Fleas can survive in your home without a host animal for months, so if you know your cat has fleas, it is best to regularly clean bedding, and thoroughly vacuum your floors, to minimize the chances of fleas sticking around in your home.

Throw the dust bag in your vacuum cleaner away each time you use it.

However, don’t wait for your cat to show signs of fleas before you take action. The best kind of treatment when it comes to fleas and other parasites is a solid prevention plan.
The best kind of treatment when it comes to fleas and other parasites is a solid prevention plan.

The best kind of treatment when it comes to fleas and other parasites is a solid prevention plan.

Ticks on cats

Ticks are common in wooded areas, but they can also be found in gardens and hitch a ride into your home on your cat’s fur. They climb onto your cat’s coat as it brushes past brushes outdoors, and they can also be brought into your home on clothing or by other animals, such as dogs.

Ticks should be dealt with swiftly and effectively, because they can transmit dangerous diseases. Cats can become sick from tick-transmitted diseases. These diseases can be fatal for cats, so it is vital that you provide your cat with an effective tick control plan, helping protect them from tick-borne diseases.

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Spotting ticks on your cat

Ticks, in general, are big enough to easily spot on cats. Ticks look rather like small spiders, with an oval-shaped body, which grows in size as the tick feeds on blood.

When your cat comes in for dinner, run your hands over its coat and over its body to check for any lumps and bumps. Ticks may feel like small bumps on your cat’s skin. You can also check for ticks by regularly grooming your cat. If you do find a tick, you can remove it at home, but if you don’t feel confident, take your cat to the vet for the tick to be removed.

Removing ticks from your cat

To remove a tick, you will need tweezers or a tick removal tool, and latex or rubber gloves.

Try and get someone to help you hold your cat if necessary, as cats can be wrigglers and difficult to hold still. This, combined with the fact that ticks can be quite tricky to find in the mass of your cat’s fur, mean it is often easier to take your cat to the vet for the tick to be removed.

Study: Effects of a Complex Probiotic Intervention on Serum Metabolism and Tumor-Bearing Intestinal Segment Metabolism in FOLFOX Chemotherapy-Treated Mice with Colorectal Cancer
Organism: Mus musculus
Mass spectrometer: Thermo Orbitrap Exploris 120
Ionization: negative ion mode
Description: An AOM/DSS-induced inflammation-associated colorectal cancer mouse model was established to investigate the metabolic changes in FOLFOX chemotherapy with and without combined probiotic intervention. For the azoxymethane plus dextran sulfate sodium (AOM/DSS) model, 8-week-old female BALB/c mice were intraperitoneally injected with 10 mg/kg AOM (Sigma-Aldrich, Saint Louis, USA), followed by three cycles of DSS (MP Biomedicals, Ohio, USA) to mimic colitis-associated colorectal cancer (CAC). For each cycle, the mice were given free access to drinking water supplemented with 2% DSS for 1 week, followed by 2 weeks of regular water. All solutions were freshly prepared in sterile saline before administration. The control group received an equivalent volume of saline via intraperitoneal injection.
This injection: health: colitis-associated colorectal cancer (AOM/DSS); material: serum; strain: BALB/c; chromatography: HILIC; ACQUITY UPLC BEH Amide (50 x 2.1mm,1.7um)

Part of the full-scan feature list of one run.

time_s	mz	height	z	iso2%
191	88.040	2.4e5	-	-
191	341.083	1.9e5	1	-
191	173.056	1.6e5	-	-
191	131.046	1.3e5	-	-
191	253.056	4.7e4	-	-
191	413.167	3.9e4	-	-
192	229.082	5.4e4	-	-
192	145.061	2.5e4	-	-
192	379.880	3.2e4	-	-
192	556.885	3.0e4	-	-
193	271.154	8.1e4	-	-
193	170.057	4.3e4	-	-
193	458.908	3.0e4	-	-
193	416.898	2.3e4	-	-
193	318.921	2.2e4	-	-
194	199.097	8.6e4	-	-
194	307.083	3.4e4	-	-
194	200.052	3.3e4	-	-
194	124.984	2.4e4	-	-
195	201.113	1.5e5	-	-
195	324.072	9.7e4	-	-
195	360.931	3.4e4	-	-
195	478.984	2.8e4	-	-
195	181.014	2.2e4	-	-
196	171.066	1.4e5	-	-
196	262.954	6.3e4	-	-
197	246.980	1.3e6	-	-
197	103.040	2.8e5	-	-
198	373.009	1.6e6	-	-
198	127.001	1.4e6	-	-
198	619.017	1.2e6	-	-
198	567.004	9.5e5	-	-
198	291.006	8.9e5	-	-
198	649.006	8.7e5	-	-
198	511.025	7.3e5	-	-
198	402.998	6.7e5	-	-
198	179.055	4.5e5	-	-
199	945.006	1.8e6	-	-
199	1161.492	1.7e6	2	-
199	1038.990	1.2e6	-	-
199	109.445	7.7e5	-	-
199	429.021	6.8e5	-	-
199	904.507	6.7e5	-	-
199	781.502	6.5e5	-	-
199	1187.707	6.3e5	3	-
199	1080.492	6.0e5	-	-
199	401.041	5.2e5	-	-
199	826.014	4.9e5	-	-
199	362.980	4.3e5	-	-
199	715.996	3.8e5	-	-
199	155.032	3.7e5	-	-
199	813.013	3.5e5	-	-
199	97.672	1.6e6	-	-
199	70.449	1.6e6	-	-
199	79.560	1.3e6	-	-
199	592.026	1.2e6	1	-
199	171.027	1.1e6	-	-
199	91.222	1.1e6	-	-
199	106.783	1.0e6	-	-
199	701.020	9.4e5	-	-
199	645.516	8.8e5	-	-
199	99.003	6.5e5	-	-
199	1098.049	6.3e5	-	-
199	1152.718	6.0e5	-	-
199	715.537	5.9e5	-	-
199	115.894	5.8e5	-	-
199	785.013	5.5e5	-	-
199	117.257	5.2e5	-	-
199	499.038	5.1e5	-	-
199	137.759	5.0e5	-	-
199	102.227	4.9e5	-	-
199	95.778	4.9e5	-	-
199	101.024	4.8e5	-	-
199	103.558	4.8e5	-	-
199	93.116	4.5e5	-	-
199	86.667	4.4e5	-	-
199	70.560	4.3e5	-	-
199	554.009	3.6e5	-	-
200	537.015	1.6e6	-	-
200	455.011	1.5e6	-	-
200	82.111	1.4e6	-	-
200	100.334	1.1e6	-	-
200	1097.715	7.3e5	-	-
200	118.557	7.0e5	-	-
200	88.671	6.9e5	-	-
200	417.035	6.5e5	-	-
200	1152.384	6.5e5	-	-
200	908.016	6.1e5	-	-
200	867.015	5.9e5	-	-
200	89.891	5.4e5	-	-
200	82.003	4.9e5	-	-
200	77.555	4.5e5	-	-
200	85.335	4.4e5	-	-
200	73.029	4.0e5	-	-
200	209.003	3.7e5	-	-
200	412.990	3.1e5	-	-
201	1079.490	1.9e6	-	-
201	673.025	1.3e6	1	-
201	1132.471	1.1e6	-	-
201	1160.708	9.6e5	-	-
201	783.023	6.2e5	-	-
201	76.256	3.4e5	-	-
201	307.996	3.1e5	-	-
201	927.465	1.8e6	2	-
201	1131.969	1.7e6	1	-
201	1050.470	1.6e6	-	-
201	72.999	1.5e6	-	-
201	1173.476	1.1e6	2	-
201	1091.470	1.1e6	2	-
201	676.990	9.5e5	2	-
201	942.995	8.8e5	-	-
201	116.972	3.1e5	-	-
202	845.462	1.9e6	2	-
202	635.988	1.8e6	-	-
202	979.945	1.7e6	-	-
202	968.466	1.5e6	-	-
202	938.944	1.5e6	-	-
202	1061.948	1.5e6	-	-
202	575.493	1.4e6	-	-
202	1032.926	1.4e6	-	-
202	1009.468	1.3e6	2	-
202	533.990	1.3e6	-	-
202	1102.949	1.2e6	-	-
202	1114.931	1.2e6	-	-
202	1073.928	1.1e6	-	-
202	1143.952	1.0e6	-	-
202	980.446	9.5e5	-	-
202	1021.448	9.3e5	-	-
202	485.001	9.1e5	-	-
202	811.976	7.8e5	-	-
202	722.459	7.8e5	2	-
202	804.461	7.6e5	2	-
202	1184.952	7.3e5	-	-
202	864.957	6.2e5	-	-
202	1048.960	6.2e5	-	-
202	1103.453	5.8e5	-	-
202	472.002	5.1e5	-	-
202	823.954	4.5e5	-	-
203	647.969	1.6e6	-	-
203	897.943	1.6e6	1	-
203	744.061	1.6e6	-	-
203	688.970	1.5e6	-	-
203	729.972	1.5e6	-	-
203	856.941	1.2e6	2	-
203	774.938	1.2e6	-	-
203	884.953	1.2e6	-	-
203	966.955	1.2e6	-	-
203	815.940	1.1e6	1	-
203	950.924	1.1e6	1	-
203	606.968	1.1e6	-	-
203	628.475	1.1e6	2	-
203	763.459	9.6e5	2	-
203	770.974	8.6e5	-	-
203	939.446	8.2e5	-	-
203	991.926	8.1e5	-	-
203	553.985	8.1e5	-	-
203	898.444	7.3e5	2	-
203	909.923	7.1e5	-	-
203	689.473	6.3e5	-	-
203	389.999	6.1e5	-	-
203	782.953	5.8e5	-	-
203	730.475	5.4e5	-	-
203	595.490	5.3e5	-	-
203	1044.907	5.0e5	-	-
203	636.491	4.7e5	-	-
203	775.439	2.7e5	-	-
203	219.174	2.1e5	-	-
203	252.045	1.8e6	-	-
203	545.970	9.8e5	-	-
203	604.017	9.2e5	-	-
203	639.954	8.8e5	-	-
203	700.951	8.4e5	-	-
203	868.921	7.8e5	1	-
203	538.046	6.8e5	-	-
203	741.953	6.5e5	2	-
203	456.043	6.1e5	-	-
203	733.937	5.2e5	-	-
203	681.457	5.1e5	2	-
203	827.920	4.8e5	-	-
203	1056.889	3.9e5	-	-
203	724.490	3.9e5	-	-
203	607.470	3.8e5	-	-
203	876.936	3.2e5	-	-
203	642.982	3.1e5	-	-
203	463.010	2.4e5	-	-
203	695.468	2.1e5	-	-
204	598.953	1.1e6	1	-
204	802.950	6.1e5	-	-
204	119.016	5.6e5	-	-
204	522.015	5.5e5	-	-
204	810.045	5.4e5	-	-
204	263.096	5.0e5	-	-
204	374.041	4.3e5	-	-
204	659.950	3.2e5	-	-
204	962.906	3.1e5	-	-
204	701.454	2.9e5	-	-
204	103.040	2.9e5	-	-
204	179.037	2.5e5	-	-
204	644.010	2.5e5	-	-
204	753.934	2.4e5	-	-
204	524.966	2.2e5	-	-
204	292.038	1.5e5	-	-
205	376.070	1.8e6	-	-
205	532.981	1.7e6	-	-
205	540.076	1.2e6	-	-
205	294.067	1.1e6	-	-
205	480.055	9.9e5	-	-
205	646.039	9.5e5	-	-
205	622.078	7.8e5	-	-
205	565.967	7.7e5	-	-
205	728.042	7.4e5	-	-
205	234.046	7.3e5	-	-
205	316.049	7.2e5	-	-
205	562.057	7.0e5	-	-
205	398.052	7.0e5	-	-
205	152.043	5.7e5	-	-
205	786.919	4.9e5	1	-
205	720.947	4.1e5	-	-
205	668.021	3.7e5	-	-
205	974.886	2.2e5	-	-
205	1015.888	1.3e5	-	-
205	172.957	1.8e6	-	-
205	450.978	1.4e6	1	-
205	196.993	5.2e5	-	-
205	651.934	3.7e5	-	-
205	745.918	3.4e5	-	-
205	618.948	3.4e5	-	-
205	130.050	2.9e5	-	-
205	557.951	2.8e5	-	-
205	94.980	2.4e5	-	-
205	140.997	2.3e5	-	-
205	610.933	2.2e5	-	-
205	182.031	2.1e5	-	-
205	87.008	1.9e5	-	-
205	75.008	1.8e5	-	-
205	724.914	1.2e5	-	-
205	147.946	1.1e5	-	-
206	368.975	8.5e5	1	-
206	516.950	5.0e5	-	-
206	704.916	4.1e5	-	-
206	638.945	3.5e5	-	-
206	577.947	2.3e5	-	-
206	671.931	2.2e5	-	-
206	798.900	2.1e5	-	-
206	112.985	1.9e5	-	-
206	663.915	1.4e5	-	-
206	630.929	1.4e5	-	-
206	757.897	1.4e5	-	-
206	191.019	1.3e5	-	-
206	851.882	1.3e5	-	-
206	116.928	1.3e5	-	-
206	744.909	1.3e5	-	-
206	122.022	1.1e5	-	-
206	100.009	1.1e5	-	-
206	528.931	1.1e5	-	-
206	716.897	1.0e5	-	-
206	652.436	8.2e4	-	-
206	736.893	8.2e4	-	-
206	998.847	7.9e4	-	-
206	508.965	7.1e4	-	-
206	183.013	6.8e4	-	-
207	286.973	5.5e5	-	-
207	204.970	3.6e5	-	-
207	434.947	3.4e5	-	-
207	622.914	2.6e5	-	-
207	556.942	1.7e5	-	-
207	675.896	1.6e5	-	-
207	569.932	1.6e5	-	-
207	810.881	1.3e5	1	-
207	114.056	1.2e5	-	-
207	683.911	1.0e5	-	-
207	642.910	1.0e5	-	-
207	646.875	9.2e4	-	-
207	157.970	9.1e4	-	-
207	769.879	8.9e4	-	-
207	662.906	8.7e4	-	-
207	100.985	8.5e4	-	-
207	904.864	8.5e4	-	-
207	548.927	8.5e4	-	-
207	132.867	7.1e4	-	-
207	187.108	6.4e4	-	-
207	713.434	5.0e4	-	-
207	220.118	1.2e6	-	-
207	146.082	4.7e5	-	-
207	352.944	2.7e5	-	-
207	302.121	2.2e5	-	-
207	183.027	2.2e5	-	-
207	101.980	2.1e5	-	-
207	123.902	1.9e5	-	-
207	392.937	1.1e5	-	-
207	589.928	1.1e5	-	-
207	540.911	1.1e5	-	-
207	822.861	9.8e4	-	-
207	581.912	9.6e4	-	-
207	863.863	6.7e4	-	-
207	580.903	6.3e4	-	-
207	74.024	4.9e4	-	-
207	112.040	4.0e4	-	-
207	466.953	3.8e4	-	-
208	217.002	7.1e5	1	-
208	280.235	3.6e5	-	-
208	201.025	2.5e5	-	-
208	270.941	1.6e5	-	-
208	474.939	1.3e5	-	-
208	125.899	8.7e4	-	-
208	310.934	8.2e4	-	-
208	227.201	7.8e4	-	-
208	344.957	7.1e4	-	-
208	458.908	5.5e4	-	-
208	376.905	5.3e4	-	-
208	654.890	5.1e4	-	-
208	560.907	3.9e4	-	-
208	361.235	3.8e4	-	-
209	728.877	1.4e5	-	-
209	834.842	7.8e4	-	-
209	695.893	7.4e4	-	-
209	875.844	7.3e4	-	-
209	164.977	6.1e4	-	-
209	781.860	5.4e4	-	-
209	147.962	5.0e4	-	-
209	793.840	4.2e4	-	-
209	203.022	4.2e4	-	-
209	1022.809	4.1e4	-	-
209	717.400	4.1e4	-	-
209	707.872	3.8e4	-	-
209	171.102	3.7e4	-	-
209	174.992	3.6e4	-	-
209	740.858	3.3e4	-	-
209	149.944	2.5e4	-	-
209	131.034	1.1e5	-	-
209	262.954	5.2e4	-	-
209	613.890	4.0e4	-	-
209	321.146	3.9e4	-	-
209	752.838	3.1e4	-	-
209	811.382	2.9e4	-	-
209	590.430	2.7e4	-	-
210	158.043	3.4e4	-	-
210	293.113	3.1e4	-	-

However, if you do manage to locate the tick and are confident that you can remove it at home, put on your gloves for your own protection and to keep your hands clean. Find where the tick is clinging on to your cat, and grab the tick as close to your cat’s skin as possible, without nipping your cat. In order to remove the tick, slowly, but firmly pull the tick straight up and out of the skin.

Place the tick in a jar or a solution containing alcohol. Gently clean your cat’s skin in the are of the bite with a cotton ball or swab.

Keep a close eye on the area where you removed the tick from, and if it still looks red and irritated a few days after removal, take your cat to the vet to check the area.

If you are unsure of what to do or don’t feel confident in tick removal, then take your cat to the vet so they can safely deal with your cat’s tick problem.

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Controlling fleas and ticks in cats

In your home, you can prevent fleas and ticks from becoming a problem simply by using continuous, year-round treatment. Ask your vet about the benefits of each treatment, and whether the treatment provides long-lasting coverage for your pet. For example, if you prefer to use a spot-on treatment, check that it is still effective if your cat gets wet. Ask whether the product is long-lasting, so you don’t have to keep applying it every few days.

Using a product which is effective and long-lasting is the most convenient option, providing your cat with the constant protection they need, and ensuring that your home is a parasite-free zone.